The Demons Command Each Other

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We have penetrated the mysteries of finding demon commands. Now we must seek to use those commands, and thus control our demons.


(A) First Call

Place this class into Dr.Java, save, compile and run it.

public class DayTheEarthStoodStill
  static public void main(String[] args)
    System.out.println("Help! Save us!");
    System.out.println("Thank goodness, the world is saved!");

  static public void speak()
    System.out.println("Gort: Klaatu barada nicto!");

This honorable demon saves the earth from destruction by the robot Gort. There are two methods, main() and speak(). (When we discuss methods in writing, their names are followed by parens.) We can spot them because they:

  • are indented only once
  • have a return type
  • are followed by parentheses enclosing arguments
  • and then are followed by the blocks we call their bodies.

The first method, main(), instructs the demon to use the second method, speak(). This is called a method call, or call for short.

  • Method calls look something like the method signatures. How can you tell them apart?

The execution or running' of this program is interesting. (Those are the muggle terms: we might use "invocation".) When main() starts running because we click the Run button, the first line is executed, printing "Help! Save us!". When main() executes the second line, it stops and speak() executes its only line, printing "Gort: Klaatu barada nicto!". Then, since speak() is done, we return to main() and continue at the third line, printing "Thank goodness, the world is saved!"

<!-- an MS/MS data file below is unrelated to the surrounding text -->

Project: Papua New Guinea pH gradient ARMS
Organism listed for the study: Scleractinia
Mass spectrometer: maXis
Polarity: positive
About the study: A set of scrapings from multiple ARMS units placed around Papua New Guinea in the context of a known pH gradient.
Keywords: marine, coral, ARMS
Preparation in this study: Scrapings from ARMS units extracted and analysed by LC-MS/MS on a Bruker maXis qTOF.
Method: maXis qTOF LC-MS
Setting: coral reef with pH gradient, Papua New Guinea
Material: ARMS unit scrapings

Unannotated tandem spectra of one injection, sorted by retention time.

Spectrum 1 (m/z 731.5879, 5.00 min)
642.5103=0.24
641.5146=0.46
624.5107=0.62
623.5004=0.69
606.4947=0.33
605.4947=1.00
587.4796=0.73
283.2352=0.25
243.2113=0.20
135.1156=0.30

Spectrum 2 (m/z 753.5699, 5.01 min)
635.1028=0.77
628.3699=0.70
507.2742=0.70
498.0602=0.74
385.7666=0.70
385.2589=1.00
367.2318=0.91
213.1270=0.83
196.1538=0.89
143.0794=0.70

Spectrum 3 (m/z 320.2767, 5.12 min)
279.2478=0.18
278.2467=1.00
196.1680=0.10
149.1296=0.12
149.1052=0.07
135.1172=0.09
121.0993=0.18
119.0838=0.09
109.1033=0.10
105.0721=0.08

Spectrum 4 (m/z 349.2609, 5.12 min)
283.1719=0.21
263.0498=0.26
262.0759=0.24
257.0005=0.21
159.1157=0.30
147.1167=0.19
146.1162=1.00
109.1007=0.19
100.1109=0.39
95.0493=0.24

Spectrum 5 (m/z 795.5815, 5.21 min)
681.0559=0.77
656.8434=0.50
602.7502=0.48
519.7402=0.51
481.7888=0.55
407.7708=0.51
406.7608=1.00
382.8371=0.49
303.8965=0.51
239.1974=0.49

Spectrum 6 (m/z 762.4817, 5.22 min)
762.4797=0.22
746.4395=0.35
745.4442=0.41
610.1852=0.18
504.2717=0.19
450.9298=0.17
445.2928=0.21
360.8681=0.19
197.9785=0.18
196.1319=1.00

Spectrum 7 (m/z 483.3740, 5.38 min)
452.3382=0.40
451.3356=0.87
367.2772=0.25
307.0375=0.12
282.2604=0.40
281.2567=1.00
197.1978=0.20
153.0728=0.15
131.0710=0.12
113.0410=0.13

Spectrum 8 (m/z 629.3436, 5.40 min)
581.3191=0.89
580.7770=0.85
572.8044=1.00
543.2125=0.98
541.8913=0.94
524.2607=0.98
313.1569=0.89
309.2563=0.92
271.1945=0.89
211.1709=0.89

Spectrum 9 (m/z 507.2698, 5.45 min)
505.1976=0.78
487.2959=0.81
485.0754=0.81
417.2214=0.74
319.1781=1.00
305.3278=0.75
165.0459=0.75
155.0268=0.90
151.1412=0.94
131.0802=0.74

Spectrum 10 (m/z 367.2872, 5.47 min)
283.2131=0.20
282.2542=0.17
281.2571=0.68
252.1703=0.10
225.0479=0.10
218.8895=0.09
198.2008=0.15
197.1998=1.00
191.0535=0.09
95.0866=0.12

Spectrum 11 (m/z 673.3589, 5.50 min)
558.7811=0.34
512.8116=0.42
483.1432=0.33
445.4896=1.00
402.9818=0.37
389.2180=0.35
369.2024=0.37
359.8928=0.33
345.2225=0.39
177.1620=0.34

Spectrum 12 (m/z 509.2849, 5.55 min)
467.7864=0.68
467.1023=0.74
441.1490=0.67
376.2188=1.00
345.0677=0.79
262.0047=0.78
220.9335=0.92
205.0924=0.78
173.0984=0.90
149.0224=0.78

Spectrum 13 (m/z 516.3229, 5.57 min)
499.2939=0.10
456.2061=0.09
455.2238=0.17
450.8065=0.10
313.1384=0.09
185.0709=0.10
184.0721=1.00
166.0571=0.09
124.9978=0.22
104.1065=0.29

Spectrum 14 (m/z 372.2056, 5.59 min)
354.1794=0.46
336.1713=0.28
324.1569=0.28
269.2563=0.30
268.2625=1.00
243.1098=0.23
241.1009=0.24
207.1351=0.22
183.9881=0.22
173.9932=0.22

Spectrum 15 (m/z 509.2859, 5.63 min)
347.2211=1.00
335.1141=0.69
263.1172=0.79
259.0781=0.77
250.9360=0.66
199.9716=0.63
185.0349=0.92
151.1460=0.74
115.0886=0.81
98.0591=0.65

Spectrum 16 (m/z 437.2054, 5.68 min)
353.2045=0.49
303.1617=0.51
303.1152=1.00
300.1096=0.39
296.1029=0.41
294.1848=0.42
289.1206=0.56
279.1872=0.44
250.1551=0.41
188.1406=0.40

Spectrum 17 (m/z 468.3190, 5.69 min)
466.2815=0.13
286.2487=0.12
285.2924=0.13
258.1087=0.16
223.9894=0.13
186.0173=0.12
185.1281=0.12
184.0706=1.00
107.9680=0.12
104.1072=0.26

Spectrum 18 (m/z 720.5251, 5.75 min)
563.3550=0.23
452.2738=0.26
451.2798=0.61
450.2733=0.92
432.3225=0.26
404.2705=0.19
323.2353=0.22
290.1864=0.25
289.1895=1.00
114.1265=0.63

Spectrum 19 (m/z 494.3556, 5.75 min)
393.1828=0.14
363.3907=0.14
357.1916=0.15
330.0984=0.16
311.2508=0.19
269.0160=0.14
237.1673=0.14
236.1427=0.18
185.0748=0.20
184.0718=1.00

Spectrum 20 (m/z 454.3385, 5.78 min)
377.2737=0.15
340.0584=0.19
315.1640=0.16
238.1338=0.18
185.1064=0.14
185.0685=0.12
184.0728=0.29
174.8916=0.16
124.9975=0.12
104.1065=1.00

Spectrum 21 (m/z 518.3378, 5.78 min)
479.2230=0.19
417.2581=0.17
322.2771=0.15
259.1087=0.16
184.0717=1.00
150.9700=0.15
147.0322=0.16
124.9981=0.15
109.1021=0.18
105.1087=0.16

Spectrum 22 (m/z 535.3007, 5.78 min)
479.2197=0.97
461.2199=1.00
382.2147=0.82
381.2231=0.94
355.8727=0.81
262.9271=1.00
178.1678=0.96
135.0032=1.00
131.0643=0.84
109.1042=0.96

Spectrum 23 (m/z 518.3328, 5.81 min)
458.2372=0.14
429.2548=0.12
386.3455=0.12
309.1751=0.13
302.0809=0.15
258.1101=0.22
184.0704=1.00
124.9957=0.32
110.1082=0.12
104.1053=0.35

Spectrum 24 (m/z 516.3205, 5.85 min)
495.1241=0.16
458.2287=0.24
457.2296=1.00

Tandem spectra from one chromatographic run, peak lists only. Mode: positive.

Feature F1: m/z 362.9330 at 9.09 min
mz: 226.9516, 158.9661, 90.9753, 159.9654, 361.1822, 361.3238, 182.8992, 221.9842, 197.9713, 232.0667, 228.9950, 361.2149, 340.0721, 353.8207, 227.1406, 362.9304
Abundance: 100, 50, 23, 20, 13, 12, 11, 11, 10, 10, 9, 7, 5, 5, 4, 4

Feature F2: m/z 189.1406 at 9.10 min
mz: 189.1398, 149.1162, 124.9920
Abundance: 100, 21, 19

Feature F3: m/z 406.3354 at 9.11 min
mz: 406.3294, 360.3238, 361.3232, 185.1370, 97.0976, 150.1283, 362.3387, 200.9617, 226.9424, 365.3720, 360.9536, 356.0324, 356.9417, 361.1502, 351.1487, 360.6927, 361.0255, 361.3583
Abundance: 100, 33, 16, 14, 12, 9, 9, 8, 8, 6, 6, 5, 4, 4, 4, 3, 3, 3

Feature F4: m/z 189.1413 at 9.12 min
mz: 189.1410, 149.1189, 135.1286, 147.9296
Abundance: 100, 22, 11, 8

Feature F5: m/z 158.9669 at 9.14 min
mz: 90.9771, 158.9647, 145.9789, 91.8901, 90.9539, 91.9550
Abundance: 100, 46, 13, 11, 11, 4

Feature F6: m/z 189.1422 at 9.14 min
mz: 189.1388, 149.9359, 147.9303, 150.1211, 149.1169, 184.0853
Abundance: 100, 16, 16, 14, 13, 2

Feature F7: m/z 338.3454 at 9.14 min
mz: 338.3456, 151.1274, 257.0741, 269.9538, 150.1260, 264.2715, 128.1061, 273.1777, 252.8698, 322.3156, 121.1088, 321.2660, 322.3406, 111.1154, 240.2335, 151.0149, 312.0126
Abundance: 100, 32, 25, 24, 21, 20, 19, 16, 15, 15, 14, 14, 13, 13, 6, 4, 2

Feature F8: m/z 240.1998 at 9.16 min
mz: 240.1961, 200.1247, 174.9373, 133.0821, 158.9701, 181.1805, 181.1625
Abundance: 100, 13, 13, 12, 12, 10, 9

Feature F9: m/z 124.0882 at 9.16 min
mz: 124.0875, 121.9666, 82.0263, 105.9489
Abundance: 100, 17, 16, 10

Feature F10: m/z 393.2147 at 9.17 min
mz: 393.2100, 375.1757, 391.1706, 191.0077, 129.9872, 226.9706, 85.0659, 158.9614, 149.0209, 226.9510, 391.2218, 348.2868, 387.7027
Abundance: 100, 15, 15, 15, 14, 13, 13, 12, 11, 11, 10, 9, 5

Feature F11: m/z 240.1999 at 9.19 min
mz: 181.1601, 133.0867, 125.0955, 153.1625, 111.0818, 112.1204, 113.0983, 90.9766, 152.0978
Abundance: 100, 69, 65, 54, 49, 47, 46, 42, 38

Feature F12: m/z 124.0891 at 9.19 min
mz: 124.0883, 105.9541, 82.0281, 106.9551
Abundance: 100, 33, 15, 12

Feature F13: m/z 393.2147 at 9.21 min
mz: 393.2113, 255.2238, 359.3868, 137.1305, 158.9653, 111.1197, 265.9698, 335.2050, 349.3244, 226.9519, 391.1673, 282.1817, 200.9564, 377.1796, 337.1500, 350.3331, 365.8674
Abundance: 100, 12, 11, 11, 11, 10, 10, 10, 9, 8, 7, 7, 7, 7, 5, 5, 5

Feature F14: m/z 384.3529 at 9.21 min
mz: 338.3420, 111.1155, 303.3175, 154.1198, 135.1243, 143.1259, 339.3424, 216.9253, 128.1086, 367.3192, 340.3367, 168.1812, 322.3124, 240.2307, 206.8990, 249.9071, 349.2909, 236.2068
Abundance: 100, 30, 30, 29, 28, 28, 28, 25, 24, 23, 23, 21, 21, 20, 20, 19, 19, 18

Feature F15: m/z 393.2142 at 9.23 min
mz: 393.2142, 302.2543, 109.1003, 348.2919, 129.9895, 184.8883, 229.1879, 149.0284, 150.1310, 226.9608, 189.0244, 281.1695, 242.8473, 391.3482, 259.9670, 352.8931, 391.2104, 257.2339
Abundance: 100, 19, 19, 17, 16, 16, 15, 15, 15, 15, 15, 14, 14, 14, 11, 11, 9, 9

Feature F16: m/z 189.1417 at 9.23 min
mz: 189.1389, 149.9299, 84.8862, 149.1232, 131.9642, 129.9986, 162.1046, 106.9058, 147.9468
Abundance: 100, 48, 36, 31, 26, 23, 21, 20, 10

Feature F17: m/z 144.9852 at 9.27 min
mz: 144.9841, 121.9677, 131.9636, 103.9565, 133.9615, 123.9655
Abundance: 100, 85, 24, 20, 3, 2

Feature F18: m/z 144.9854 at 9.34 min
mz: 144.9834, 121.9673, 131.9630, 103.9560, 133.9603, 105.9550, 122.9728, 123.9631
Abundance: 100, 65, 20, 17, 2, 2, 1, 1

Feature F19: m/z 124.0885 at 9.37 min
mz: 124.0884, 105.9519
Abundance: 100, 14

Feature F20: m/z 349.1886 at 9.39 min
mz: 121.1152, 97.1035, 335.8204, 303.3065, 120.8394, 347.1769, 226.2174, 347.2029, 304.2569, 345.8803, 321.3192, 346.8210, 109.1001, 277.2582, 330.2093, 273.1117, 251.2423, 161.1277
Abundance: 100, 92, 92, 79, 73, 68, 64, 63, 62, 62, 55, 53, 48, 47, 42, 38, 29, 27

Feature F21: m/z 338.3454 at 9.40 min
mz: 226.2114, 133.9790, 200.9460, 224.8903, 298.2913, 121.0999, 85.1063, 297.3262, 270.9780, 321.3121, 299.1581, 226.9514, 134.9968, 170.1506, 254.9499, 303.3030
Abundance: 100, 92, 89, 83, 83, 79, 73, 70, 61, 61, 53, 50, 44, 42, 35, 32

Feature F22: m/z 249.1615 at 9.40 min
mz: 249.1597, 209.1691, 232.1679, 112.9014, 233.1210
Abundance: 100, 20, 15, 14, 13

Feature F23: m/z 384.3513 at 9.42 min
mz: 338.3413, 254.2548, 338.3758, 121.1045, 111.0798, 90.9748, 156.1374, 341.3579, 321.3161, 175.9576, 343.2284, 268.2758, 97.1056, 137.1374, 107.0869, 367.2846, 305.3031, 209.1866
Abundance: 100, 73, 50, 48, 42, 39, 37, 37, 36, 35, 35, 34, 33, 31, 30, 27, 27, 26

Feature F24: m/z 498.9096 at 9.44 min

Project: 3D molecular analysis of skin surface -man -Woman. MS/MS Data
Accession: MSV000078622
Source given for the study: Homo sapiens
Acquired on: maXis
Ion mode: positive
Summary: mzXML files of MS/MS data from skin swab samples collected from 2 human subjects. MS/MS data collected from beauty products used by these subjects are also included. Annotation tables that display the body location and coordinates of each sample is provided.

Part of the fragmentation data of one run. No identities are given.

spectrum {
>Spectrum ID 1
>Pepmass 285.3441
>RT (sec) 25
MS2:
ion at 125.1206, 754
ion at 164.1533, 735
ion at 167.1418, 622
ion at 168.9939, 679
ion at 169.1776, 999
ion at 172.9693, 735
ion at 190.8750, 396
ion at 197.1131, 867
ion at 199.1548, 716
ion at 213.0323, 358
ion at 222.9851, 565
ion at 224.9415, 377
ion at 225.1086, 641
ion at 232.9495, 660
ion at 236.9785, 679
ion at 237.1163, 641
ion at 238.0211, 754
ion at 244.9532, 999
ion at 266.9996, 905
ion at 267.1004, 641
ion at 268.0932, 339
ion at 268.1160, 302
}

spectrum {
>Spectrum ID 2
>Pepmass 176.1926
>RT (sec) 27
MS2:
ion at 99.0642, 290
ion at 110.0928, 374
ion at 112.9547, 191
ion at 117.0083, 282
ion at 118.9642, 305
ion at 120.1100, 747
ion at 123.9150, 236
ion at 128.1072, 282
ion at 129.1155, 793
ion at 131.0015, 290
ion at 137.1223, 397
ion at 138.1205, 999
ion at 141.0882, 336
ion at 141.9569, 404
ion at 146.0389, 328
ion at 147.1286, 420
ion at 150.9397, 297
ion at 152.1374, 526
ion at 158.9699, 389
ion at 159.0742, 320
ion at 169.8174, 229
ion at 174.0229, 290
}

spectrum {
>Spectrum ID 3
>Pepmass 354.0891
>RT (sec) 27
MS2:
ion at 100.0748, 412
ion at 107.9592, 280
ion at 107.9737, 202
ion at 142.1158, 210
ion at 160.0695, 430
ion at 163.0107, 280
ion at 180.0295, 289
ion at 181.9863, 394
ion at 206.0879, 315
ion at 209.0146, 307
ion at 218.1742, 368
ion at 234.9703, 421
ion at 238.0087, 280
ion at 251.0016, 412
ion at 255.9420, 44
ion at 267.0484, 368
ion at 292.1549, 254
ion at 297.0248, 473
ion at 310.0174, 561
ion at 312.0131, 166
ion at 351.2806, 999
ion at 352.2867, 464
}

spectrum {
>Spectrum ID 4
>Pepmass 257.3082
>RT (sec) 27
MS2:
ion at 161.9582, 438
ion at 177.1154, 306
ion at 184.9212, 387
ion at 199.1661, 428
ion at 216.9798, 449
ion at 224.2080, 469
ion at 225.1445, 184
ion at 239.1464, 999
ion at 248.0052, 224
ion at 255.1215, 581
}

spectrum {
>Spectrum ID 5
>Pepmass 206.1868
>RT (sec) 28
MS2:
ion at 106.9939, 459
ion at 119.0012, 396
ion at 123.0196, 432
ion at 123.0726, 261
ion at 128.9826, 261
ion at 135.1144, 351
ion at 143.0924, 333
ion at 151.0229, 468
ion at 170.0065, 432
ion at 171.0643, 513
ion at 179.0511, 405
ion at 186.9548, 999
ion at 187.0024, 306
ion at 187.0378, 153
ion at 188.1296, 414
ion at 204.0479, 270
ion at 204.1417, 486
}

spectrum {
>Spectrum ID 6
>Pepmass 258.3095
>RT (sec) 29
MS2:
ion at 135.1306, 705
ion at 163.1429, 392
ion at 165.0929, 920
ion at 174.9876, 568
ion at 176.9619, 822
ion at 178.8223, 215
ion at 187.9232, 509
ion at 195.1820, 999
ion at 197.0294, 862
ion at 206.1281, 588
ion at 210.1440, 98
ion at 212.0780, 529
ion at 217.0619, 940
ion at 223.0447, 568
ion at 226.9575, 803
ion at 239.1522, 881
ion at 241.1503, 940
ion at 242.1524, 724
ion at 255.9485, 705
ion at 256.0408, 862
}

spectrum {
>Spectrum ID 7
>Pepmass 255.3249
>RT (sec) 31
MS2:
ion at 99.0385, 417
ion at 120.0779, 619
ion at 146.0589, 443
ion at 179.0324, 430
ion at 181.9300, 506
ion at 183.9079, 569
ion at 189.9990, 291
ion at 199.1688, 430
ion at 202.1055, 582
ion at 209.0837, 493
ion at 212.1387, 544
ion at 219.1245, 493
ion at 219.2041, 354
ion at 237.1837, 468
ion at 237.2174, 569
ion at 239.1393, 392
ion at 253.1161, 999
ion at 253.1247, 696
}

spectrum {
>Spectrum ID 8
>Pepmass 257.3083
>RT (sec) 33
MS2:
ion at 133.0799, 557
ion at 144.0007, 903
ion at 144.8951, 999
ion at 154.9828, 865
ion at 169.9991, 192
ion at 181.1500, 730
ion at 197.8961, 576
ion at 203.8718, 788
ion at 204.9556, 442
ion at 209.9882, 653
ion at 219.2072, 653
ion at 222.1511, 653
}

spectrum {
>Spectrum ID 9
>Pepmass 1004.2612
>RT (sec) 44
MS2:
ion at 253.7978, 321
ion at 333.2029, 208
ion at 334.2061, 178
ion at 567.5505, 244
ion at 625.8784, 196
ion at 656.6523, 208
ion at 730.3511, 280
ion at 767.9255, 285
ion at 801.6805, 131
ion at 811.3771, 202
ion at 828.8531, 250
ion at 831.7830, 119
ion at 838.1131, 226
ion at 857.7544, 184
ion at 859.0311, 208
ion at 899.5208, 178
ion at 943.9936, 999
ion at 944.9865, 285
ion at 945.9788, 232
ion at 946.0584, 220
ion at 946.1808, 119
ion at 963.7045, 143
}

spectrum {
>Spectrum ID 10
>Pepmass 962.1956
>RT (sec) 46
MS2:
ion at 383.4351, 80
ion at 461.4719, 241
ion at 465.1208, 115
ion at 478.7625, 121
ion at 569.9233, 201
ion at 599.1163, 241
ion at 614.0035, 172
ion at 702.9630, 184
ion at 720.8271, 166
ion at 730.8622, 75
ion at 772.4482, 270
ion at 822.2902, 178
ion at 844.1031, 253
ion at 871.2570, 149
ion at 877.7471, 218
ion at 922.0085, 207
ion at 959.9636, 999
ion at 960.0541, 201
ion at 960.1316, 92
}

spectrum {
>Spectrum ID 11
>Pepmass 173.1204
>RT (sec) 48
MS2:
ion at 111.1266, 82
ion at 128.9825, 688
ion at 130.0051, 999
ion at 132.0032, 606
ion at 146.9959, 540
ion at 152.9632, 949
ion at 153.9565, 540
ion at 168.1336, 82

• What would happen if the main() method had another call to speak() on another line?
  • Create another method, named speakThrice(), that calls speak() three times. Change main() to call speakThrice() two times. How many times is the world saved? Why?

(B) Calling Between Classes

Click the New button to start a new Java class, place this code in it, save it and compile it.

public class Nietzsche
  static public void speak()
    System.out.println("Thus spake Zarathustra!");

Change the main of DayTheEarthStoodStill to have this code:

  static public void main(String[] args)

Compile and run DayTheEarthStoodStill. (Thus spake Zarathustra is a famous philosophical novel by Nietzsche, and also a tone poem by Richard Strauss that is the most famous music in the film 2001: A Space Odyssey. You may click to play that one.)

We now have two demon classes, DayTheEarthStoodStill and Nietzsche. The main() in DayTheEarthStoodStill knows its fellow methods, and can call them directly by their names. But that DayTheEarthStoodStill main() cannot call the methods in class Nietzsche by their names alone: say Nietzsche methods had the same names as those in DayTheEarthStoodStill?

  • How do we identify the speak() method of Nietzsche in the main() of DayTheEarthStoodStill?
  • The third line of main() shows another way to invoke the speak() of DayTheEarthStoodStill. Why does this work?
  • What rule would you make to explain why sometimes you can call with just the name of a method and other times you need something more complex?